posted by DirtyOldTown at 12:19 PM on October 30, 2013


There's nothing funny about a Todd Snider.
posted by Potomac Avenue at 12:20 PM on October 30, 2013


post-conceptual artist Cory Arcangel

(a few paragraphs later)

It’d be fair to call ROCK$ and the whole project of Title TK "conceptual."

Damn, I'm so confused now. Is it conceptual or post-conceptual? Maybe that's the point. True post-conceptual art explodes your bogus false dichotomies between "conceptual" and "post-conceptual."
posted by naju at 12:23 PM on October 30, 2013 [2 favorites]


Cory Arcangel has done some odd things, some of which are cool and some of which are not. A friend liked his Super Mario Clouds rom hack from back in 2002. I like Sweet 16, which pairs the guitar solo from "Sweet Child O' Mine" with itself, truncated by one note. The two loop through fifteen minutes, phasing into and out of each other.
posted by Going To Maine at 12:32 PM on October 30, 2013 [1 favorite]


Also the title of The Breeders' third album.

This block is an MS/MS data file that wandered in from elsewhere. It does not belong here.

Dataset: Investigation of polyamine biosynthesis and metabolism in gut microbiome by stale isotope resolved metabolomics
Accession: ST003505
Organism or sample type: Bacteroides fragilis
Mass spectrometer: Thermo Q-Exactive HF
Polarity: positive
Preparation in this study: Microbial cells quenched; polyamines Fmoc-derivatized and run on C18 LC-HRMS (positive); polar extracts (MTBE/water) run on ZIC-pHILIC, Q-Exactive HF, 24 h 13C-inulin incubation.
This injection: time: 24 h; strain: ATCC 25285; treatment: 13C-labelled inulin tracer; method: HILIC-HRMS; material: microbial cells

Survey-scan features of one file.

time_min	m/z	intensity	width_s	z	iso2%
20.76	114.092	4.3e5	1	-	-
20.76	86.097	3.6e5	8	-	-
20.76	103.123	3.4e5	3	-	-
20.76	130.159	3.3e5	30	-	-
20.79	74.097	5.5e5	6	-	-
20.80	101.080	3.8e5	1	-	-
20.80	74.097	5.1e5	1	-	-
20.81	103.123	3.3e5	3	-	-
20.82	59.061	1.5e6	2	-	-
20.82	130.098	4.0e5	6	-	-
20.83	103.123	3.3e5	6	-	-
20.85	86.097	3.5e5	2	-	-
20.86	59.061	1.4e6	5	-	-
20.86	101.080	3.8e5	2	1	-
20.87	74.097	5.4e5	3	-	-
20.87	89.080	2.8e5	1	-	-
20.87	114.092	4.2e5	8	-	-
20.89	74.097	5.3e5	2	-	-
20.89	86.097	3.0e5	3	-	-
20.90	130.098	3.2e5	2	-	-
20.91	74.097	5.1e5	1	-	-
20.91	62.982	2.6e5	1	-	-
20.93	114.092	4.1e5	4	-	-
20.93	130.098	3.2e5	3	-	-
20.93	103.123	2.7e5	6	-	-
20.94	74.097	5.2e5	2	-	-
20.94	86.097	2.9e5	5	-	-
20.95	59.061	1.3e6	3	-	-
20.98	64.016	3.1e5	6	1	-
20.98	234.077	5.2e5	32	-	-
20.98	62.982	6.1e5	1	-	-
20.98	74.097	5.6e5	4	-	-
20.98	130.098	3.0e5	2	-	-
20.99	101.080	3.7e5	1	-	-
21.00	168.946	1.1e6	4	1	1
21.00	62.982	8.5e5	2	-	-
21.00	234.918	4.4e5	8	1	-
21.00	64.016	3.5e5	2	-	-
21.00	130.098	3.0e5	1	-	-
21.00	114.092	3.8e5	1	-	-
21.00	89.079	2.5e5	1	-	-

posted by not_on_display at 12:32 PM on October 30, 2013 [1 favorite]


So, it's like the perfect non-productive band practice as performance. I love this so hard.
posted by Annika Cicada at 12:40 PM on October 30, 2013 [1 favorite]


Wow, a Pitchfork review that's not scathingly negative. Figures it's about a band that doesn't make any sound.
posted by slogger at 12:42 PM on October 30, 2013


Wow, a Pitchfork review that's not scathingly negative.

People who actually read Pitchfork reviews know that they are not universally negative.

Also, the FPP isn't to a review at all.
posted by MisantropicPainforest at 12:45 PM on October 30, 2013 [3 favorites]